Think of your fighting stance as being ready for engagement in life. It’s not that life is fight, but life is movement. When we are ready to engage with life, the people around us and our environment, we act as the master of our own house. If we obsess over the diseases of desire then we become slaves to these desires.
“The more aware you become, the more you shed from day to day what you have learned so that your mind is always fresh.”
“Leave sagehood behind and enter once again into ordinary humanity.” You don’t have to lord your knowledge over others. It’s great to learn all these things but it shouldn’t be used to make others feel small.
““To desire” is an attachment. “To desire not to desire” is also an attachment. To be unattached then, means to be free at once from both statements, positive and negative.” The idea that Bruce wanted to convey is that we have to free ourselves from attachments so that we can live more fully in this world.
“Your tools are at an undifferentiated center of a circle that has no circumference – moving and yet not moving, in tension and yet relaxed, seeing everything happening and yet not at all anxious about its outcome, with nothing purposefully designed, nothing consciously calculated, no anticipation, no expectation – in short, standing innocently like a baby and yet, with all the cunning, subterfuge and keen intelligence of a fully mature mind.”
Don’t desire the things that are going to prevent you from living fully in the world. You have all your tools of your mind, cunning and intelligence, but don’t let them get in the way of experiencing and living fully in the world.
Any tool, however worthy, becomes a problem if you rely too much on it. How much do you rely on outside validation? Who do you want to be proud of you? What changes are you resisting? Are your moods based on outside validation? Create a list of the times where you experienced each of the Six Diseases.
If you’d like to share how you’re doing with this action item you can email us at firstname.lastname@example.org.
(Awesome Asians and Hapas)
This week our #AAHA shout out goes to Chinese contemporary classical composer, Tan Dun. He’s mostly widely known for doing the scores for “Crouching Tiger, Hidden Dragon, ” and “Hero” as well as composing music for the 2008 Beijing Olympics medal ceremonies. He was born in a village in Changsha in the Hunan province of China. As a child he was fascinated by the rituals of the village shaman which included music made with natural objects like rocks and water. A lot Dun’s music incorporates organic materials such as paper, water, and stone and is often inspired by traditional Chinese theatrical and ritual performance. The bans enacted during the Cultural Revolution discouraged him from pursuing music and he was sent to work as a rice planter on a commune. There he joined other commune residents and learned to play traditional Chinese string instruments. After a ferry accident where a Peking opera troupe lost many members, Dun was asked to join as a violinist and arranger. He went on to study at the Central Conservatory of Music in Beijing and later studied at Columbia University in New York City where he wrote his first opera. Tan Dun went on to win an Academy Award for his score of “Crouching Tiger, Hidden Dragon.” Dun continues to create audio-visual masterpieces, experimenting with theater, film, and opera. Tan Dun, thank you for your work and we think you’re awesome.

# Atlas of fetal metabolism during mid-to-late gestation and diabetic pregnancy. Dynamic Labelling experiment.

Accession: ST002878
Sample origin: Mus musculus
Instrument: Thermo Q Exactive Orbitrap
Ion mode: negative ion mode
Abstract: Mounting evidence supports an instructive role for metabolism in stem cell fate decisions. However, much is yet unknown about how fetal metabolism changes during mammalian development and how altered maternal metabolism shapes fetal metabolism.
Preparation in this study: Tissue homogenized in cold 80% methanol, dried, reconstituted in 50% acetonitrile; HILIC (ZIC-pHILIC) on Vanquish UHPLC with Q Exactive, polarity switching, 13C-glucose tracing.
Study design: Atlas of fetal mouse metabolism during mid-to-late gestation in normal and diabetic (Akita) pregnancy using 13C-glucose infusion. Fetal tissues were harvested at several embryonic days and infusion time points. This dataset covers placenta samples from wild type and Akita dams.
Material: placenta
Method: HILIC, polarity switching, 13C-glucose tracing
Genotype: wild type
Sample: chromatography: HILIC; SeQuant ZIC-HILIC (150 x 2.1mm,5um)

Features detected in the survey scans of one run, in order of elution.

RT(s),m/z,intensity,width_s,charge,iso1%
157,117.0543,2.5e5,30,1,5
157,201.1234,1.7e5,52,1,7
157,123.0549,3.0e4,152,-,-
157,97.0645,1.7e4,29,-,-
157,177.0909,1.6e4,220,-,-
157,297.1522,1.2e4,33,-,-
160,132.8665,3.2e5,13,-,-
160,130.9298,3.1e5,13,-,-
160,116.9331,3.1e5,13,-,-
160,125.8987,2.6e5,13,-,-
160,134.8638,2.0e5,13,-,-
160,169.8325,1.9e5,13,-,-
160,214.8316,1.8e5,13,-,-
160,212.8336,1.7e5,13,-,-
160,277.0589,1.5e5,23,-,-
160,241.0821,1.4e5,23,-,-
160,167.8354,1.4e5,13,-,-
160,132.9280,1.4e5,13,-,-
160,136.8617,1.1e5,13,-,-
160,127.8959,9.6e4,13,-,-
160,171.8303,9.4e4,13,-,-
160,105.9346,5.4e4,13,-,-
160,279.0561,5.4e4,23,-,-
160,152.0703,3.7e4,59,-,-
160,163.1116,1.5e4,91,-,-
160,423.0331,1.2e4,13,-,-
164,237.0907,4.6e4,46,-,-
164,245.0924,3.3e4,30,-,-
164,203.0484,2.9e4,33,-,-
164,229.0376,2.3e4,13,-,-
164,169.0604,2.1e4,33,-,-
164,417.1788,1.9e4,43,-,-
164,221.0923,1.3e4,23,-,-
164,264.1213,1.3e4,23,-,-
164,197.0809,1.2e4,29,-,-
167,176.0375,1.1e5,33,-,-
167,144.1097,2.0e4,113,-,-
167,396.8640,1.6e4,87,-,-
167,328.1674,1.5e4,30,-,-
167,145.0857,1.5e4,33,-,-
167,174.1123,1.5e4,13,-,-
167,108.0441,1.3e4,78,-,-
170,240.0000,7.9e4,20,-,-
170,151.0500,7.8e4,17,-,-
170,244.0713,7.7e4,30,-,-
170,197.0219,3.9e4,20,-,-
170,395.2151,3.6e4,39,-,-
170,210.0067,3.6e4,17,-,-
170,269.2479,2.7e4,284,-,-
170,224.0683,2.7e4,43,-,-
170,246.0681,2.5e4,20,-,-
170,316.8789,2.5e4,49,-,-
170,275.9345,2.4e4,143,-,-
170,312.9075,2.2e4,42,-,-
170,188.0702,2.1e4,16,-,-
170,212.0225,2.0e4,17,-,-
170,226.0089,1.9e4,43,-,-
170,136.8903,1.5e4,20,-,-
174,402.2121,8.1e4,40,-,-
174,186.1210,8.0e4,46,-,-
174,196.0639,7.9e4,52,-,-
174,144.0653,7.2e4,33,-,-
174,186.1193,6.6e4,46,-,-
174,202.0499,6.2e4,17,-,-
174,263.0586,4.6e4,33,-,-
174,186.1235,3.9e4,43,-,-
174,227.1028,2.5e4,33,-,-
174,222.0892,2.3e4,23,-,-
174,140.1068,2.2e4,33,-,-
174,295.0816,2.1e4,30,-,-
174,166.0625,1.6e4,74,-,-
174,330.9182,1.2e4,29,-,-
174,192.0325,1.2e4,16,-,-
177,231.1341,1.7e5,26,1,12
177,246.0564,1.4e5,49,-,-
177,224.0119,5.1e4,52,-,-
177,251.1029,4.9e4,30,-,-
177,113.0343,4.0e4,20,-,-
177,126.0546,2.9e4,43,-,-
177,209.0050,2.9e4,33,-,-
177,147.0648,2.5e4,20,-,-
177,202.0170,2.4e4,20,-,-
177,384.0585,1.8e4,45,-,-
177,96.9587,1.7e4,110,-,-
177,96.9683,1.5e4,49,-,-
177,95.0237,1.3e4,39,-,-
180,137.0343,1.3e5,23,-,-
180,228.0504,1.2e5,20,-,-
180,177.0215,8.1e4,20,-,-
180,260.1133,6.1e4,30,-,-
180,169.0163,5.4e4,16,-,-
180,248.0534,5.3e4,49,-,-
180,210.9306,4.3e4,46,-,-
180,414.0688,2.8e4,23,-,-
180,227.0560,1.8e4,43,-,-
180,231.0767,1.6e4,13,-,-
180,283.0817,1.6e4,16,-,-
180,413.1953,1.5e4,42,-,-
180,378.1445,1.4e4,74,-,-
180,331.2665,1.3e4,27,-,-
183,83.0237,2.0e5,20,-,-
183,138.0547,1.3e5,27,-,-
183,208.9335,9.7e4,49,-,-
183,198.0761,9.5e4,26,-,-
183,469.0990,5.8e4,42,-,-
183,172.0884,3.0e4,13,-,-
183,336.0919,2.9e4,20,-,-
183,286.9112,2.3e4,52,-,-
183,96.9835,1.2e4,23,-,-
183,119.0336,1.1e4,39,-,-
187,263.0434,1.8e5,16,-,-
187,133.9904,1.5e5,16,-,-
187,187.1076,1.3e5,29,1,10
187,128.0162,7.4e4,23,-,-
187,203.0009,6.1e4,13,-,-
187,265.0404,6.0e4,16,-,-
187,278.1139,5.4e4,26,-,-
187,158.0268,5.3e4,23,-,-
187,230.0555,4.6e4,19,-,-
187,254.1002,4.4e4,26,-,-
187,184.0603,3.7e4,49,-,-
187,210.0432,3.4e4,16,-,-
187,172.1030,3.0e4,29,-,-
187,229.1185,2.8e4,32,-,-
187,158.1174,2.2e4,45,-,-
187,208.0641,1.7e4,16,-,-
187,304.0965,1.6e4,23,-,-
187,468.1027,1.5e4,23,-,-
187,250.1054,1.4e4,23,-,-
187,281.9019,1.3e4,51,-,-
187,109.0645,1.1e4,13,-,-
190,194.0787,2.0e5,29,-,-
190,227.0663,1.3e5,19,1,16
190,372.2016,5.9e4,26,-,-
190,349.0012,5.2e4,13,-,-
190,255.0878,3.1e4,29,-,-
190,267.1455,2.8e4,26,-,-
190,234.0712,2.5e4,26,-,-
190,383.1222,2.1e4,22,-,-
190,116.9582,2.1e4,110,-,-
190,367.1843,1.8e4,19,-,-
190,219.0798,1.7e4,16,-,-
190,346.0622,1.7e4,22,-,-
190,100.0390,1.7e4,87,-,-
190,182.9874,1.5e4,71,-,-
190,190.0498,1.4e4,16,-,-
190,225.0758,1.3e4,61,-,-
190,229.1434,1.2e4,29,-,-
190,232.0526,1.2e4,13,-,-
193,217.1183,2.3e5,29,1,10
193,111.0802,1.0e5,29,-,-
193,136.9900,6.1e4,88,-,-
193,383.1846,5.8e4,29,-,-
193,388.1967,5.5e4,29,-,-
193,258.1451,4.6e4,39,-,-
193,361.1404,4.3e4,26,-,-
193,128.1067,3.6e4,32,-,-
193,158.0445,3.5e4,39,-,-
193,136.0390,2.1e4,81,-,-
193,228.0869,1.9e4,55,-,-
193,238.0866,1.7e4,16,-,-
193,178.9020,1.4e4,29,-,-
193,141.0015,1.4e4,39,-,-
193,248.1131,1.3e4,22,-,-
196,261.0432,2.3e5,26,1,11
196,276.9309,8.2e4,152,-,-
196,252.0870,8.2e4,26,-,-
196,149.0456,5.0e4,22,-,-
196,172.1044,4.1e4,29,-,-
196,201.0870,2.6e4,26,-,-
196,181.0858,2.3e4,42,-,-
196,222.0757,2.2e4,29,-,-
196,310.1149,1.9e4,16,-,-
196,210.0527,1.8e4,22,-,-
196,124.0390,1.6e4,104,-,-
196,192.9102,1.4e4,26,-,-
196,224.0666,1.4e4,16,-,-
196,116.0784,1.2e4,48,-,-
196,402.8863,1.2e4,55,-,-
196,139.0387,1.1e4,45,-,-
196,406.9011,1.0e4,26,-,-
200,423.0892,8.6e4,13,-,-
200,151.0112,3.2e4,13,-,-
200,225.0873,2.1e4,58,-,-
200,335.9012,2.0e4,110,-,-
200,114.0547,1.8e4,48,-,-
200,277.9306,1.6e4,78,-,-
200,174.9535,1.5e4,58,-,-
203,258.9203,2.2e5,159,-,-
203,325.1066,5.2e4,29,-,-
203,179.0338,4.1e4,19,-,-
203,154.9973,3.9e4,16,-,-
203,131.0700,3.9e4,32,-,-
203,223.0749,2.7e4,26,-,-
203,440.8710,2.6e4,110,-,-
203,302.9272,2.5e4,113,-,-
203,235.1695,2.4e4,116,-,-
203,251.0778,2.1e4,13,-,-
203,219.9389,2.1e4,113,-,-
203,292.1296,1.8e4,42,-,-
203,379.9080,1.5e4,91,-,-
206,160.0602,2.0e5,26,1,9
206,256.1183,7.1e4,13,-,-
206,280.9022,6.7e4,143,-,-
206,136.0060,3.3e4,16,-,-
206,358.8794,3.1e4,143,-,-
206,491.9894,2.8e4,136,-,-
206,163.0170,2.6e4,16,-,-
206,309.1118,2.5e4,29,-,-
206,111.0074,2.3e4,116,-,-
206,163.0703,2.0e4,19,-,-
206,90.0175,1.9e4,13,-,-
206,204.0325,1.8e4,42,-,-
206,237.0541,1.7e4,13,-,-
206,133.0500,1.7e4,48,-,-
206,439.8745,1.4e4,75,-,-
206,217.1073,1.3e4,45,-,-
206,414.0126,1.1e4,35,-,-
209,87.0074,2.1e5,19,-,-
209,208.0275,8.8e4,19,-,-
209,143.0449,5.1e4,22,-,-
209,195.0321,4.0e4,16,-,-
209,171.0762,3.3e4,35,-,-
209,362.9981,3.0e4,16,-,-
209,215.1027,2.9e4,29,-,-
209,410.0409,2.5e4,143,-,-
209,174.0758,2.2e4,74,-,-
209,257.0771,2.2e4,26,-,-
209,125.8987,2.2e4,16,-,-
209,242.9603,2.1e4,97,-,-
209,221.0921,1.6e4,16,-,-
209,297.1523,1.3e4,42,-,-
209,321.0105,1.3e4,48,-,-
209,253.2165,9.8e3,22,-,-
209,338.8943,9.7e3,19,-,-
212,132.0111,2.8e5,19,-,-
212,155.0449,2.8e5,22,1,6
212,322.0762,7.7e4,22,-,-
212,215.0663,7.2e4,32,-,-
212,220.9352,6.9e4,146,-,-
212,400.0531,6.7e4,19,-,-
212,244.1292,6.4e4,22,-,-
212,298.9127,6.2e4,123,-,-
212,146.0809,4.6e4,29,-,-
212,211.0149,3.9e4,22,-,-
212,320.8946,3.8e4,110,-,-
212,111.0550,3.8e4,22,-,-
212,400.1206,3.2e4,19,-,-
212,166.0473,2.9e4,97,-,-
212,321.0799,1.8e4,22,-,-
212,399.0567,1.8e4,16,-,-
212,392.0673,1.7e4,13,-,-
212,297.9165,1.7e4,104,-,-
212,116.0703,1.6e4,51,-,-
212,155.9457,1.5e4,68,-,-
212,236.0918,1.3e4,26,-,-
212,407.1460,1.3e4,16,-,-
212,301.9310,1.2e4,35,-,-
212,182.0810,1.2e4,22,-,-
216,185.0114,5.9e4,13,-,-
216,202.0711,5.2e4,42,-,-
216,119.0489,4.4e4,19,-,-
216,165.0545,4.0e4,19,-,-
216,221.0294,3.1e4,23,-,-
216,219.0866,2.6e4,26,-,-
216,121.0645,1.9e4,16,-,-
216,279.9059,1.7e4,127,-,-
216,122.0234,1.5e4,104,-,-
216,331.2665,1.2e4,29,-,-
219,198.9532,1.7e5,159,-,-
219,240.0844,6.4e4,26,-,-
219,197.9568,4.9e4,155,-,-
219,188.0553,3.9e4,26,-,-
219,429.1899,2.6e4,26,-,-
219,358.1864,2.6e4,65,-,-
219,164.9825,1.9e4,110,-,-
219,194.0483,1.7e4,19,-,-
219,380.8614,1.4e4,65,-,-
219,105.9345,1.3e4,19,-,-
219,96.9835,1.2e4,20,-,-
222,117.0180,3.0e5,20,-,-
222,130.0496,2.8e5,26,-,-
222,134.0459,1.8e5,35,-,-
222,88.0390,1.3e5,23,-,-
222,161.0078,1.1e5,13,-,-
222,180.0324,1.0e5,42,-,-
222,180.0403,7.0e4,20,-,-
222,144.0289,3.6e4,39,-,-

This week our #BruceLeeMoment comes from listener Tony P.:
“I am writing in my Bruce Lee Moment. I have struggled with anxiety for most of my life and constantly bouncing from one idea to the next. I get involved in a million things, but never finish or perfect any of them. I buy tons of books, but never finish them. I have been in love with Bruce Lee the actor and martial artist since I was a little kid. For Christmas several years ago, my wife bought me The artist of life. I could not put it down. For someone who could not finish even a short book before, I completed this book in record time. I also began to love Bruce for the philosophy and wisdom that he had. I have worked on putting his passion and commitment to excellence to work in all areas of my life. I now pick a couple of things I want to work on and I put my all into it. As Bruce would say," I make mind up to do and I am going to do it, man!"
I also want to share my Shannon Lee moment!! My grandfather and I were very close. He was also a charismatic person who could capture the attention of the entire room and hold their attention all night with stories and jokes. He passed away a few months ago and left behind a ton of journals and notebooks of various writings. I never paid much attention to this before, but since listening to the Podcasts and loving them so much I have decided to go through them and "get to know" him In a different way. The same way I am learning about Bruce Lee in a different way. Keep up the great work. It means a lot to so many people.”